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Tiered Candy Drip Cake

This past weekend I had the pleasure of having Georgia of @georgiascakes over for a collaboration!

She was visiting from London, and we were able to spend an afternoon together creating an EPIC tiered candy drip cake!!

photo of tiered candy drip cake

The design of this cake is inspired by Georgia’s gorgeous tiered cakes. Georgia is a trained pastry chef and has an amazing cake business in Israel!

Her creativity and amazing skill are evident in everything she creates.

We messaged back and forth trying to decide on what type of cake we should make, and decided that an over the top drip cake decorated with loads of candy fit the bill.

The Decorations: American & British Candy

In the spirit of collaboration, we decided to use both English and American candy.

Once we laid out all of our candy, my counter was COVERED!

There was Dolly Mix, and Freddos (chocolate frogs), Paydays, Hershey’s gold bars…and the list goes on!

There were so many different types, we wanted to do a taste test! If you want to watch us try them all, you can see the full taste test here.

We both tried each others favorites, as well as some classic candies. My favorite English candy was a Twirl bar, which is a chocolate bar with a super interesting texture!

Georgia’s favorite American candy was the Payday.

Chocolate Cake Tiers Frosted With Vanilla Frosting

I prepped the cake components ahead of time, so that we could have fun assembling and decorating the cake together.

I made a double batch of my go-to chocolate cake recipe, to bake four chocolate cake layers for each tier.

We wanted to make a 3 tiered cake, so we made an 8-inch, 6-inch, and 4-inch tier. To frost the tiers, I made a double batch of my vanilla American buttercream.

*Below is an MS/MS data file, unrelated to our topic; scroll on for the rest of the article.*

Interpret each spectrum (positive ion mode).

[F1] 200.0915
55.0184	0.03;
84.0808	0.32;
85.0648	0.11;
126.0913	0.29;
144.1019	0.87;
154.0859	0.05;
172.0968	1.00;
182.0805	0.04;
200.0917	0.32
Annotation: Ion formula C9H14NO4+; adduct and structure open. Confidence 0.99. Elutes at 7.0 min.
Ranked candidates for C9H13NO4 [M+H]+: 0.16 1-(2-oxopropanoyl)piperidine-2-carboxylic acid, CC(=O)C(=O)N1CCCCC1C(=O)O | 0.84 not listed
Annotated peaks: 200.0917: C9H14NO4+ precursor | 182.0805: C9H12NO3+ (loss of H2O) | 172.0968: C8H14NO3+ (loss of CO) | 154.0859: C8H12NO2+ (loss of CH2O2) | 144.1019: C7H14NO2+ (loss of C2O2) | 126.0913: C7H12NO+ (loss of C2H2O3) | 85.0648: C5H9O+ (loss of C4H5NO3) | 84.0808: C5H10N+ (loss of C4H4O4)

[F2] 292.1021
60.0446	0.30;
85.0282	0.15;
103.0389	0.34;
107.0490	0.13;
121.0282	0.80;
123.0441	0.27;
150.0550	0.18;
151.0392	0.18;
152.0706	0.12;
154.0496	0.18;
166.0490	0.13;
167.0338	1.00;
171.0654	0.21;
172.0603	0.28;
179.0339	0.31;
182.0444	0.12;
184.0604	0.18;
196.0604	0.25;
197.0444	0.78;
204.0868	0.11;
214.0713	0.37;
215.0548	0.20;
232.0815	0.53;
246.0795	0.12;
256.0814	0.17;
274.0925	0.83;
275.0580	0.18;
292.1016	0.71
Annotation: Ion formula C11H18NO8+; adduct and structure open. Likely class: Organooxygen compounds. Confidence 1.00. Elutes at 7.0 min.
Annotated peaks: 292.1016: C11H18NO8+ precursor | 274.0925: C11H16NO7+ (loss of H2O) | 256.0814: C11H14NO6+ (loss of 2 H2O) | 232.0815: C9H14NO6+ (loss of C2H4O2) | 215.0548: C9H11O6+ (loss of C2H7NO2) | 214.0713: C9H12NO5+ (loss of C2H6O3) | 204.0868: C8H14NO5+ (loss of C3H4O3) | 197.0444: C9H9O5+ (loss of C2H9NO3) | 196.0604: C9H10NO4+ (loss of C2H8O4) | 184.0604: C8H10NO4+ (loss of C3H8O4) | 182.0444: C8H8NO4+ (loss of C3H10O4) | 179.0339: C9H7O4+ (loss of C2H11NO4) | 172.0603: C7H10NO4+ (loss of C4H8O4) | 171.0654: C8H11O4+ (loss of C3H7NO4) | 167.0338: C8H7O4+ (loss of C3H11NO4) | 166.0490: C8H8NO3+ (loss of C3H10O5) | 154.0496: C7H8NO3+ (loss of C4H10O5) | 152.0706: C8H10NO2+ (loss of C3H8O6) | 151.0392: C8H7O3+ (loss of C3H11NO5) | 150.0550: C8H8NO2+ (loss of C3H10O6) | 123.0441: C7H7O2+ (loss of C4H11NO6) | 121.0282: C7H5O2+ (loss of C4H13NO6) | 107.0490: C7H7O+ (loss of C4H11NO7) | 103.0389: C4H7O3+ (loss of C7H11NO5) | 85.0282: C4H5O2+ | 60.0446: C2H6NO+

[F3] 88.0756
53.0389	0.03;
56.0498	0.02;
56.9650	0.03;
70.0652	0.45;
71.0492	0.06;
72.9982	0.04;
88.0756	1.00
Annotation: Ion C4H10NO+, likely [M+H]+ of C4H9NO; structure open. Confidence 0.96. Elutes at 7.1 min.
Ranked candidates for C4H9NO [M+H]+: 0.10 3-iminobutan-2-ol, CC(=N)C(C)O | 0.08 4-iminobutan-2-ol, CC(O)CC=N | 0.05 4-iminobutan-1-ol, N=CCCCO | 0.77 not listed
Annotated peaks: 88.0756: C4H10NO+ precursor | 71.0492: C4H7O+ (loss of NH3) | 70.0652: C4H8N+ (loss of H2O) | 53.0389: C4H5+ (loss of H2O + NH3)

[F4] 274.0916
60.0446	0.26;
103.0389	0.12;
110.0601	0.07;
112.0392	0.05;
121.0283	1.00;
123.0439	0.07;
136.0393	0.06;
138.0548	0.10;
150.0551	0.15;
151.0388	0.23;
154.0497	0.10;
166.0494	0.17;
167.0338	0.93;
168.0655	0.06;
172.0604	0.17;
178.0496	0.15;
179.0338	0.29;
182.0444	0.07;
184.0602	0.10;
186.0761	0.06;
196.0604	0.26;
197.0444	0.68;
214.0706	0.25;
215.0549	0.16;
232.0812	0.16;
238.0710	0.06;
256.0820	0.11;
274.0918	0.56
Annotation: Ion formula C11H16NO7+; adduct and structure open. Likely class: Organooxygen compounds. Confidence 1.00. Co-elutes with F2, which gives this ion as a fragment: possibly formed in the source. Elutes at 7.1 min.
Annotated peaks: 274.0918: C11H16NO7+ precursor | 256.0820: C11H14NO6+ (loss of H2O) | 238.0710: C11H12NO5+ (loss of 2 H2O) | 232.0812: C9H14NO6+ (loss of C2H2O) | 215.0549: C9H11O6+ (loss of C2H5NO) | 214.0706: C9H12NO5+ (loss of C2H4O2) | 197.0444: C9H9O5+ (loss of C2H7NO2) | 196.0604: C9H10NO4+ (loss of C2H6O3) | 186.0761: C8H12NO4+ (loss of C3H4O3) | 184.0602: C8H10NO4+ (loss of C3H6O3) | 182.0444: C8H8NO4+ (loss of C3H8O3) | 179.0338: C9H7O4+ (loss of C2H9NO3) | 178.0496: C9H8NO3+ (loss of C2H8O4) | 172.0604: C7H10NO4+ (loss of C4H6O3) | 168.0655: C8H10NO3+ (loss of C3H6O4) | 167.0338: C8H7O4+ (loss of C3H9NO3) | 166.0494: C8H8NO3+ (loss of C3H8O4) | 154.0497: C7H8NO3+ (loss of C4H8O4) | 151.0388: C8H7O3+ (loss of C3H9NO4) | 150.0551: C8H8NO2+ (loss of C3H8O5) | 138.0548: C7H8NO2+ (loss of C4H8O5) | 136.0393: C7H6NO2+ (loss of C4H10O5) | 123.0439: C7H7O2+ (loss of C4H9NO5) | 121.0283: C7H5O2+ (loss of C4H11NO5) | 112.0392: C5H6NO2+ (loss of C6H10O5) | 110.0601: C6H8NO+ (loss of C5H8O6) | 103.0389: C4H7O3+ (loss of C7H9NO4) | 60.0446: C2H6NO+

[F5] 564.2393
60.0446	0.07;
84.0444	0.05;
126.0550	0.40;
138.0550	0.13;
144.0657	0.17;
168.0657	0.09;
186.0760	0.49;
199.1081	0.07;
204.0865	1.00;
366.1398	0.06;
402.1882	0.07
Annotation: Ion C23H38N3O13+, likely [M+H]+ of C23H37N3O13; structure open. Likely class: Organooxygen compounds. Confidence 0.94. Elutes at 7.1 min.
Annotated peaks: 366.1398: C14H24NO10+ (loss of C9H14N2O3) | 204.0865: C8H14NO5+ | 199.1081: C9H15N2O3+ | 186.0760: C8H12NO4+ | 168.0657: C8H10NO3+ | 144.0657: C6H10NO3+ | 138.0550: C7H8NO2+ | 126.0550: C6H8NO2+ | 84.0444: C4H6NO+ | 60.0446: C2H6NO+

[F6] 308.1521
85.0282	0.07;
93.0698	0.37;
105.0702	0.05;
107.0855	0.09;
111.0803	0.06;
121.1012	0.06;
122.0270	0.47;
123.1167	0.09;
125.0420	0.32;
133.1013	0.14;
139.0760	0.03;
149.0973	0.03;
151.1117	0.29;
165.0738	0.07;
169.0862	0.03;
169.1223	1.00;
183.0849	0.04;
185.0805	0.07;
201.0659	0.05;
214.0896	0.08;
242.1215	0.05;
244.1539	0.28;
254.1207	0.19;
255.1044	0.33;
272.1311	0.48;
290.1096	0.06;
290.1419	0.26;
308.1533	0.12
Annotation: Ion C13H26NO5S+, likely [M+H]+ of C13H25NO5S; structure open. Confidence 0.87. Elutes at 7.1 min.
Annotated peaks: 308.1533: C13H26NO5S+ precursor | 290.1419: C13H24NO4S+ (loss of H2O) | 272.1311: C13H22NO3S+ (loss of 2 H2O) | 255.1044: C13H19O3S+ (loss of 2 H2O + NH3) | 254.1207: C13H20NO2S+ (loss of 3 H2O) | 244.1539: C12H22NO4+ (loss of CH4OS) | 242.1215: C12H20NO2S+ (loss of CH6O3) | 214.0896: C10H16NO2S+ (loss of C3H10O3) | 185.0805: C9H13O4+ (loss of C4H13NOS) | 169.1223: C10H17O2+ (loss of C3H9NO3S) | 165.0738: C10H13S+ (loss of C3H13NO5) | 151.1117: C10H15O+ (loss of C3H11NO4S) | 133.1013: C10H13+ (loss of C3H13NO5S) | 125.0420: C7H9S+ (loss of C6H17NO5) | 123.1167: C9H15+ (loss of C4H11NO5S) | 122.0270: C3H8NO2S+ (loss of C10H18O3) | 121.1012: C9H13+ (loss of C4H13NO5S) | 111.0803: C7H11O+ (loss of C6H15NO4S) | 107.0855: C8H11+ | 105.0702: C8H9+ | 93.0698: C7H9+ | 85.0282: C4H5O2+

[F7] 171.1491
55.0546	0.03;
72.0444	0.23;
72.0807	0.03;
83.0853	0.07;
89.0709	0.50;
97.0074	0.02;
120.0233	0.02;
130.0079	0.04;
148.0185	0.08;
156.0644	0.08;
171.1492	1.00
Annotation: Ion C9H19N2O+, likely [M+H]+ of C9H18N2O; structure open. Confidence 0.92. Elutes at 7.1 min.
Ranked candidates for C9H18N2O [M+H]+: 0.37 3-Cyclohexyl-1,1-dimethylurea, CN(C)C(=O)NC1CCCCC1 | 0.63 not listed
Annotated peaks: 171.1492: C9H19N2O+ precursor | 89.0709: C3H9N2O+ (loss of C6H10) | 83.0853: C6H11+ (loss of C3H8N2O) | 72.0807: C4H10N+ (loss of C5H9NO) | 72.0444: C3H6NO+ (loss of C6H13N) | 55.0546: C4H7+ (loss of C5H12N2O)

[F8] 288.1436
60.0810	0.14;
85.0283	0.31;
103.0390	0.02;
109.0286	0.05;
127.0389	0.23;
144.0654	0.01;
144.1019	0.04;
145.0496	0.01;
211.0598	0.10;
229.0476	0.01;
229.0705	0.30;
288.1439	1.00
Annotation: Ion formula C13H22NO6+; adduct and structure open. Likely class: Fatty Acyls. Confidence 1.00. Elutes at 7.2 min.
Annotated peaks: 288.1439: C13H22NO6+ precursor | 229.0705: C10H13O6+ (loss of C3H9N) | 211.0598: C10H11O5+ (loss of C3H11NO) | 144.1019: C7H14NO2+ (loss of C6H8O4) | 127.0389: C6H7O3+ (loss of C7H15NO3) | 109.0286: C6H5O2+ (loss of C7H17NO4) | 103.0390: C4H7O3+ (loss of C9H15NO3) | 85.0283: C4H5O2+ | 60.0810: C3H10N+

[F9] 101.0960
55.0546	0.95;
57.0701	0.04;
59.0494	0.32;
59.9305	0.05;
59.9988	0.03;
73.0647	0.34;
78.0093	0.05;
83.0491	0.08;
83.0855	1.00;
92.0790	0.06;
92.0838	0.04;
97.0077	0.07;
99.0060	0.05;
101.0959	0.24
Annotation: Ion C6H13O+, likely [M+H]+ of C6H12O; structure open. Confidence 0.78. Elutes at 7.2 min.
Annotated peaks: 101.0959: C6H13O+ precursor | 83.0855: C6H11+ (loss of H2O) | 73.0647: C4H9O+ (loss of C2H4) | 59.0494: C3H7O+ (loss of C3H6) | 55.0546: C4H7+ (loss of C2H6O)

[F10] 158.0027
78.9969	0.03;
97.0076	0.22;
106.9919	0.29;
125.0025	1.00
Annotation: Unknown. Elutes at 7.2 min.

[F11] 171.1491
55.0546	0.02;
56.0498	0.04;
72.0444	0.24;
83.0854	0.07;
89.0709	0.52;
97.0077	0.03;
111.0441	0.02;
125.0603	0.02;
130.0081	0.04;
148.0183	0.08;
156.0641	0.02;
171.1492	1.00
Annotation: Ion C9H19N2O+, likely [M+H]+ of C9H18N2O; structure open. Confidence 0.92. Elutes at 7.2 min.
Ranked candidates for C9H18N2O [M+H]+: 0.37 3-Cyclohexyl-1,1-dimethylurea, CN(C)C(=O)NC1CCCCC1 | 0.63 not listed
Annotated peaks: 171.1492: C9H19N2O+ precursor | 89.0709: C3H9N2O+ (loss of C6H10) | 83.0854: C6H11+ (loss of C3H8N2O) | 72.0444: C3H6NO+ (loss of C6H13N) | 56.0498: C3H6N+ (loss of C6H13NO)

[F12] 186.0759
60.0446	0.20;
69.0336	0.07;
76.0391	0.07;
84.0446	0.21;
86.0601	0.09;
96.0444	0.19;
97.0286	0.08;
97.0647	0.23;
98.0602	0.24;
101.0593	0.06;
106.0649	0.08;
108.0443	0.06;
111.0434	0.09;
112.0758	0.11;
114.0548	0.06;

The bottom tier was a nod at a Victorian sponge cake, and is filled with strawberry jam.

We made the middle tier the American tier, and filled it with peanut butter and caramel.

This flavor combination was inspired by the peanut butter snickers that I had Georgia try.

For the tiny top tier, we sprinkled crushed twirl bars between each layer.

I was amazed at how easy they were to crumble just using my fingers!

Once we filled and stacked each tier, we added a crumb coat around the cakes and let them chill in the freezer for about 5 minutes, to allow the frosting to firm up.

Adding Sprinkles to the Tiers: Hand vs. Roll Method

We then added a thin second layer of frosting, and covered the cakes in sprinkles!

Georgia likes to use the roll sprinkle method, which involves decorating the cake on a cake board the same size as the cake layers. A second cake board the same size is placed on top of the cake, and then it’s rolled it in a pan of sprinkles!

photo of roll sprinkle technique

The key here is to NOT add much frosting to the top of the cake, or else it will kind of ooze out as you hold the cake to roll it.

It also is important to shake the sprinkle plan after each roll, to redistribute the sprinkles and ensure an even coating on your next roll.

I like to use the hand method, which involves gently pressing sprinkles onto the sides of the cake, using your hands!

It really comes down to your preference and what you’re most comfortable doing.

The roll method still scares me a bit, but it was so awesome getting to see Georgia use it on our bottom tier!

Adding Supports to the Cake Tiers